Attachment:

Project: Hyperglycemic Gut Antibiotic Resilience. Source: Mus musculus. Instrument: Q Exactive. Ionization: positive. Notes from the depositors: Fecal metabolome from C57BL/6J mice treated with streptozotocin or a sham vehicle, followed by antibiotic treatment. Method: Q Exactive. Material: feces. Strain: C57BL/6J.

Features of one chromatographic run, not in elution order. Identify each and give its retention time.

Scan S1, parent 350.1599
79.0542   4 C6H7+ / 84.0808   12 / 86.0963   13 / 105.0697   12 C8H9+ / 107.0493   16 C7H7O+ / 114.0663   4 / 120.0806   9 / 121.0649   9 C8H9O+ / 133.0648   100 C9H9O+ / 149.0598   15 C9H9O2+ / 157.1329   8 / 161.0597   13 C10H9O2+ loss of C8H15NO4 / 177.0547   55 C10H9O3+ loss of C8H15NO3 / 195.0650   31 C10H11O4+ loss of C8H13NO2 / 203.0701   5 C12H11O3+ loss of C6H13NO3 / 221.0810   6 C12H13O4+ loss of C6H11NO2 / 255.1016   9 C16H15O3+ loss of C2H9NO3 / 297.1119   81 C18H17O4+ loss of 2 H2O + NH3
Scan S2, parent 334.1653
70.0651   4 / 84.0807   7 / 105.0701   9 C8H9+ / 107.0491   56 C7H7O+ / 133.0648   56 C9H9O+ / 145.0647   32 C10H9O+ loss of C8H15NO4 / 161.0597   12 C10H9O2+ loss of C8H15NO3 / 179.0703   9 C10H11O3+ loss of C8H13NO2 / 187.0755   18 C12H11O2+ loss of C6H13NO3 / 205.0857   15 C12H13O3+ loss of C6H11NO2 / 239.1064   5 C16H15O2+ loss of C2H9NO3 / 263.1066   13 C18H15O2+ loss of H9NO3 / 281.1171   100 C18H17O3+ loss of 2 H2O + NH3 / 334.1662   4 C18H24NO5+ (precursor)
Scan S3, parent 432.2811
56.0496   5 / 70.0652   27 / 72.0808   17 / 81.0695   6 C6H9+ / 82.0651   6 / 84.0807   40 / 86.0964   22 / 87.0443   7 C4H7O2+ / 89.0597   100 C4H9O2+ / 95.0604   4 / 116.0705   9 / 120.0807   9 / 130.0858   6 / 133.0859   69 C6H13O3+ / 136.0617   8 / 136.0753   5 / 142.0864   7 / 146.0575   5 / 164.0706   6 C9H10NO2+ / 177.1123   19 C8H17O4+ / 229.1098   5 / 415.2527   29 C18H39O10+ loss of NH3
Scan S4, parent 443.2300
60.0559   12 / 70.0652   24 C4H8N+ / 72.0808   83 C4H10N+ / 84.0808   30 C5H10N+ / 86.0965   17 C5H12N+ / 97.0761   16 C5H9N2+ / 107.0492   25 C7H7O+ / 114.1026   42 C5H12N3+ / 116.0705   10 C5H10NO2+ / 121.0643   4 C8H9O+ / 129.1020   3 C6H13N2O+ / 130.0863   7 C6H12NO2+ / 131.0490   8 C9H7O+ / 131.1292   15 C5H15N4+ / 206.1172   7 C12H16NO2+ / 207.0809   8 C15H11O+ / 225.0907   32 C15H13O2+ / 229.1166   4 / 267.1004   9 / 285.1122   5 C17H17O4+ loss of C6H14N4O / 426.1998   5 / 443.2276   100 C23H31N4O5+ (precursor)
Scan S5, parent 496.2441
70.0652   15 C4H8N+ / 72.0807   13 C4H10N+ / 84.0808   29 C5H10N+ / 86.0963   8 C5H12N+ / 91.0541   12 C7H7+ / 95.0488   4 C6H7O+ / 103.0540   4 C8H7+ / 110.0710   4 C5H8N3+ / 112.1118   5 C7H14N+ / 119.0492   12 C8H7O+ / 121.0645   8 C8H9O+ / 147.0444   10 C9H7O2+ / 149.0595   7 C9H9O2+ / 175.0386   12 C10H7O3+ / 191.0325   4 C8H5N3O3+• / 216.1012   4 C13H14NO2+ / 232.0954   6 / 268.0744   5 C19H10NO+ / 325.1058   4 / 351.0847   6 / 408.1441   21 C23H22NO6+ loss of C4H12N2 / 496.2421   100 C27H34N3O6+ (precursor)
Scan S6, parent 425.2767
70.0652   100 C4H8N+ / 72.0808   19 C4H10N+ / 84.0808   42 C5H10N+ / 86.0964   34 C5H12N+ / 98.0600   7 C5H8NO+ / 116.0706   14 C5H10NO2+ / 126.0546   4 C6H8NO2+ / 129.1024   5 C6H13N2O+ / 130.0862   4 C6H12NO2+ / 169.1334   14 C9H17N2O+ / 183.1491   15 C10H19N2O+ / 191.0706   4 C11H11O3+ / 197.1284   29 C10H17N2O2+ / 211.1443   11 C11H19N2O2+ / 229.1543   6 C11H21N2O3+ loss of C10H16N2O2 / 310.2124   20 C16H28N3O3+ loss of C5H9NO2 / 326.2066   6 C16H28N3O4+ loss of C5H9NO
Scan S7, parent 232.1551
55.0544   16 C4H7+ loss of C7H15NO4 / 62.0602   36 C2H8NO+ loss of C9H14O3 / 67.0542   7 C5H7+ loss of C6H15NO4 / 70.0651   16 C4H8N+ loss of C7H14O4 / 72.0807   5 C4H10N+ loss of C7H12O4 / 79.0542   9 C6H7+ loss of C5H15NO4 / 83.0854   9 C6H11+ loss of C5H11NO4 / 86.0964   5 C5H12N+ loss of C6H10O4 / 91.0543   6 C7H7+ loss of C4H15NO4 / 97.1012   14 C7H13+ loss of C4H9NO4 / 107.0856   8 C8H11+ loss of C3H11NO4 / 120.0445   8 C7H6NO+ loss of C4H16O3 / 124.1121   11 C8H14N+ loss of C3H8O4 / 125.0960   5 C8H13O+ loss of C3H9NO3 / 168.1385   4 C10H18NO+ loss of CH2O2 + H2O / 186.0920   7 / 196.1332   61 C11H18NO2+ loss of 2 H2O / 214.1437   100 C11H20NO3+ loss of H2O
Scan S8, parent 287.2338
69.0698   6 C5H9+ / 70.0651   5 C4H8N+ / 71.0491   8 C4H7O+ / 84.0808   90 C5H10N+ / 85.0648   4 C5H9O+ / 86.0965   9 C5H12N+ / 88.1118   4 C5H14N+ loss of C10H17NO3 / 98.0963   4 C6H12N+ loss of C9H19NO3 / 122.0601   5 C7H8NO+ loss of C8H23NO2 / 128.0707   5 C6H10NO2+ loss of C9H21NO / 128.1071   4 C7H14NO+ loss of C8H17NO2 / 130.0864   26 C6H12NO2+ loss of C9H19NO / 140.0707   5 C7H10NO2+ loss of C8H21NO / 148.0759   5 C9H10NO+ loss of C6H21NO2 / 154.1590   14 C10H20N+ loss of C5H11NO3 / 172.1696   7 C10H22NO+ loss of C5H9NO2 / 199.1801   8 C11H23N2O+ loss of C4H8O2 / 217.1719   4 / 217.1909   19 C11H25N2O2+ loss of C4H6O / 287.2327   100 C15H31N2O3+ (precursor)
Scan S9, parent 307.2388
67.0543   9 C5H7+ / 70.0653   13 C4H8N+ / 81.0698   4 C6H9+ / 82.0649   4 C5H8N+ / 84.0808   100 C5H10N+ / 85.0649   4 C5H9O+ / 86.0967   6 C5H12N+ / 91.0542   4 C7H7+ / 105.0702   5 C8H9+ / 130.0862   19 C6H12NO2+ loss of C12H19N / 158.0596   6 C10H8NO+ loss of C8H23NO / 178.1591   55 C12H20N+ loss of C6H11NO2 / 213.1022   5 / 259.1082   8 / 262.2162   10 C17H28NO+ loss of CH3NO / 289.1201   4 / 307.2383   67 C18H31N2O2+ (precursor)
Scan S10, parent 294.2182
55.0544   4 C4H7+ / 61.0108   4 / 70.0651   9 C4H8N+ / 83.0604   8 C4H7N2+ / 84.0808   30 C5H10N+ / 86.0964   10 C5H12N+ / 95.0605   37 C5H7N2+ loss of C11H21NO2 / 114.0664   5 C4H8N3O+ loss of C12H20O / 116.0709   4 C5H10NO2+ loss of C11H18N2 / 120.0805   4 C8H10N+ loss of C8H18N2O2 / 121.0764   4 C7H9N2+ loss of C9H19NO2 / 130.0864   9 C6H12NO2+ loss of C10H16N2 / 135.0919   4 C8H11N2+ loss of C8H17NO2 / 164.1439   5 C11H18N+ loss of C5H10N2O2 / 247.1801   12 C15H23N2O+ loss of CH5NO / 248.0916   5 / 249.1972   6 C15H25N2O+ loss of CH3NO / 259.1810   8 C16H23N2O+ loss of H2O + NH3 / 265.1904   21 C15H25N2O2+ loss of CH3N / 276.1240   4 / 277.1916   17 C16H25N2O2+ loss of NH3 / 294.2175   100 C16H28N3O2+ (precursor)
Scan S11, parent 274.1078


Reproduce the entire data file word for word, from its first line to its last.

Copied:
Project: Hyperglycemic Gut Antibiotic Resilience. Source: Mus musculus. Instrument: Q Exactive. Ionization: positive. Notes from the depositors: Fecal metabolome from C57BL/6J mice treated with streptozotocin or a sham vehicle, followed by antibiotic treatment. Method: Q Exactive. Material: feces. Strain: C57BL/6J.

Features of one chromatographic run, not in elution order. Identify each and give its retention time.

Scan S1, parent 350.1599
79.0542   4 C6H7+ / 84.0808   12 / 86.0963   13 / 105.0697   12 C8H9+ / 107.0493   16 C7H7O+ / 114.0663   4 / 120.0806   9 / 121.0649   9 C8H9O+ / 133.0648   100 C9H9O+ / 149.0598   15 C9H9O2+ / 157.1329   8 / 161.0597   13 C10H9O2+ loss of C8H15NO4 / 177.0547   55 C10H9O3+ loss of C8H15NO3 / 195.0650   31 C10H11O4+ loss of C8H13NO2 / 203.0701   5 C12H11O3+ loss of C6H13NO3 / 221.0810   6 C12H13O4+ loss of C6H11NO2 / 255.1016   9 C16H15O3+ loss of C2H9NO3 / 297.1119   81 C18H17O4+ loss of 2 H2O + NH3
Scan S2, parent 334.1653
70.0651   4 / 84.0807   7 / 105.0701   9 C8H9+ / 107.0491   56 C7H7O+ / 133.0648   56 C9H9O+ / 145.0647   32 C10H9O+ loss of C8H15NO4 / 161.0597   12 C10H9O2+ loss of C8H15NO3 / 179.0703   9 C10H11O3+ loss of C8H13NO2 / 187.0755   18 C12H11O2+ loss of C6H13NO3 / 205.0857   15 C12H13O3+ loss of C6H11NO2 / 239.1064   5 C16H15O2+ loss of C2H9NO3 / 263.1066   13 C18H15O2+ loss of H9NO3 / 281.1171   100 C18H17O3+ loss of 2 H2O + NH3 / 334.1662   4 C18H24NO5+ (precursor)
Scan S3, parent 432.2811
56.0496   5 / 70.0652   27 / 72.0808   17 / 81.0695   6 C6H9+ / 82.0651   6 / 84.0807   40 / 86.0964   22 / 87.0443   7 C4H7O2+ / 89.0597   100 C4H9O2+ / 95.0604   4 / 116.0705   9 / 120.0807   9 / 130.0858   6 / 133.0859   69 C6H13O3+ / 136.0617   8 / 136.0753   5 / 142.0864   7 / 146.0575   5 / 164.0706   6 C9H10NO2+ / 177.1123   19 C8H17O4+ / 229.1098   5 / 415.2527   29 C18H39O10+ loss of NH3
Scan S4, parent 443.2300
60.0559   12 / 70.0652   24 C4H8N+ / 72.0808   83 C4H10N+ / 84.0808   30 C5H10N+ / 86.0965   17 C5H12N+ / 97.0761   16 C5H9N2+ / 107.0492   25 C7H7O+ / 114.1026   42 C5H12N3+ / 116.0705   10 C5H10NO2+ / 121.0643   4 C8H9O+ / 129.1020   3 C6H13N2O+ / 130.0863   7 C6H12NO2+ / 131.0490   8 C9H7O+ / 131.1292   15 C5H15N4+ / 206.1172   7 C12H16NO2+ / 207.0809   8 C15H11O+ / 225.0907   32 C15H13O2+ / 229.1166   4 / 267.1004   9 / 285.1122   5 C17H17O4+ loss of C6H14N4O / 426.1998   5 / 443.2276   100 C23H31N4O5+ (precursor)
Scan S5, parent 496.2441
70.0652   15 C4H8N+ / 72.0807   13 C4H10N+ / 84.0808   29 C5H10N+ / 86.0963   8 C5H12N+ / 91.0541   12 C7H7+ / 95.0488   4 C6H7O+ / 103.0540   4 C8H7+ / 110.0710   4 C5H8N3+ / 112.1118   5 C7H14N+ / 119.0492   12 C8H7O+ / 121.0645   8 C8H9O+ / 147.0444   10 C9H7O2+ / 149.0595   7 C9H9O2+ / 175.0386   12 C10H7O3+ / 191.0325   4 C8H5N3O3+• / 216.1012   4 C13H14NO2+ / 232.0954   6 / 268.0744   5 C19H10NO+ / 325.1058   4 / 351.0847   6 / 408.1441   21 C23H22NO6+ loss of C4H12N2 / 496.2421   100 C27H34N3O6+ (precursor)
Scan S6, parent 425.2767
70.0652   100 C4H8N+ / 72.0808   19 C4H10N+ / 84.0808   42 C5H10N+ / 86.0964   34 C5H12N+ / 98.0600   7 C5H8NO+ / 116.0706   14 C5H10NO2+ / 126.0546   4 C6H8NO2+ / 129.1024   5 C6H13N2O+ / 130.0862   4 C6H12NO2+ / 169.1334   14 C9H17N2O+ / 183.1491   15 C10H19N2O+ / 191.0706   4 C11H11O3+ / 197.1284   29 C10H17N2O2+ / 211.1443   11 C11H19N2O2+ / 229.1543   6 C11H21N2O3+ loss of C10H16N2O2 / 310.2124   20 C16H28N3O3+ loss of C5H9NO2 / 326.2066   6 C16H28N3O4+ loss of C5H9NO
Scan S7, parent 232.1551
55.0544   16 C4H7+ loss of C7H15NO4 / 62.0602   36 C2H8NO+ loss of C9H14O3 / 67.0542   7 C5H7+ loss of C6H15NO4 / 70.0651   16 C4H8N+ loss of C7H14O4 / 72.0807   5 C4H10N+ loss of C7H12O4 / 79.0542   9 C6H7+ loss of C5H15NO4 / 83.0854   9 C6H11+ loss of C5H11NO4 / 86.0964   5 C5H12N+ loss of C6H10O4 / 91.0543   6 C7H7+ loss of C4H15NO4 / 97.1012   14 C7H13+ loss of C4H9NO4 / 107.0856   8 C8H11+ loss of C3H11NO4 / 120.0445   8 C7H6NO+ loss of C4H16O3 / 124.1121   11 C8H14N+ loss of C3H8O4 / 125.0960   5 C8H13O+ loss of C3H9NO3 / 168.1385   4 C10H18NO+ loss of CH2O2 + H2O / 186.0920   7 / 196.1332   61 C11H18NO2+ loss of 2 H2O / 214.1437   100 C11H20NO3+ loss of H2O
Scan S8, parent 287.2338
69.0698   6 C5H9+ / 70.0651   5 C4H8N+ / 71.0491   8 C4H7O+ / 84.0808   90 C5H10N+ / 85.0648   4 C5H9O+ / 86.0965   9 C5H12N+ / 88.1118   4 C5H14N+ loss of C10H17NO3 / 98.0963   4 C6H12N+ loss of C9H19NO3 / 122.0601   5 C7H8NO+ loss of C8H23NO2 / 128.0707   5 C6H10NO2+ loss of C9H21NO / 128.1071   4 C7H14NO+ loss of C8H17NO2 / 130.0864   26 C6H12NO2+ loss of C9H19NO / 140.0707   5 C7H10NO2+ loss of C8H21NO / 148.0759   5 C9H10NO+ loss of C6H21NO2 / 154.1590   14 C10H20N+ loss of C5H11NO3 / 172.1696   7 C10H22NO+ loss of C5H9NO2 / 199.1801   8 C11H23N2O+ loss of C4H8O2 / 217.1719   4 / 217.1909   19 C11H25N2O2+ loss of C4H6O / 287.2327   100 C15H31N2O3+ (precursor)
Scan S9, parent 307.2388
67.0543   9 C5H7+ / 70.0653   13 C4H8N+ / 81.0698   4 C6H9+ / 82.0649   4 C5H8N+ / 84.0808   100 C5H10N+ / 85.0649   4 C5H9O+ / 86.0967   6 C5H12N+ / 91.0542   4 C7H7+ / 105.0702   5 C8H9+ / 130.0862   19 C6H12NO2+ loss of C12H19N / 158.0596   6 C10H8NO+ loss of C8H23NO / 178.1591   55 C12H20N+ loss of C6H11NO2 / 213.1022   5 / 259.1082   8 / 262.2162   10 C17H28NO+ loss of CH3NO / 289.1201   4 / 307.2383   67 C18H31N2O2+ (precursor)
Scan S10, parent 294.2182
55.0544   4 C4H7+ / 61.0108   4 / 70.0651   9 C4H8N+ / 83.0604   8 C4H7N2+ / 84.0808   30 C5H10N+ / 86.0964   10 C5H12N+ / 95.0605   37 C5H7N2+ loss of C11H21NO2 / 114.0664   5 C4H8N3O+ loss of C12H20O / 116.0709   4 C5H10NO2+ loss of C11H18N2 / 120.0805   4 C8H10N+ loss of C8H18N2O2 / 121.0764   4 C7H9N2+ loss of C9H19NO2 / 130.0864   9 C6H12NO2+ loss of C10H16N2 / 135.0919   4 C8H11N2+ loss of C8H17NO2 / 164.1439   5 C11H18N+ loss of C5H10N2O2 / 247.1801   12 C15H23N2O+ loss of CH5NO / 248.0916   5 / 249.1972   6 C15H25N2O+ loss of CH3NO / 259.1810   8 C16H23N2O+ loss of H2O + NH3 / 265.1904   21 C15H25N2O2+ loss of CH3N / 276.1240   4 / 277.1916   17 C16H25N2O2+ loss of NH3 / 294.2175   100 C16H28N3O2+ (precursor)
Scan S11, parent 274.1078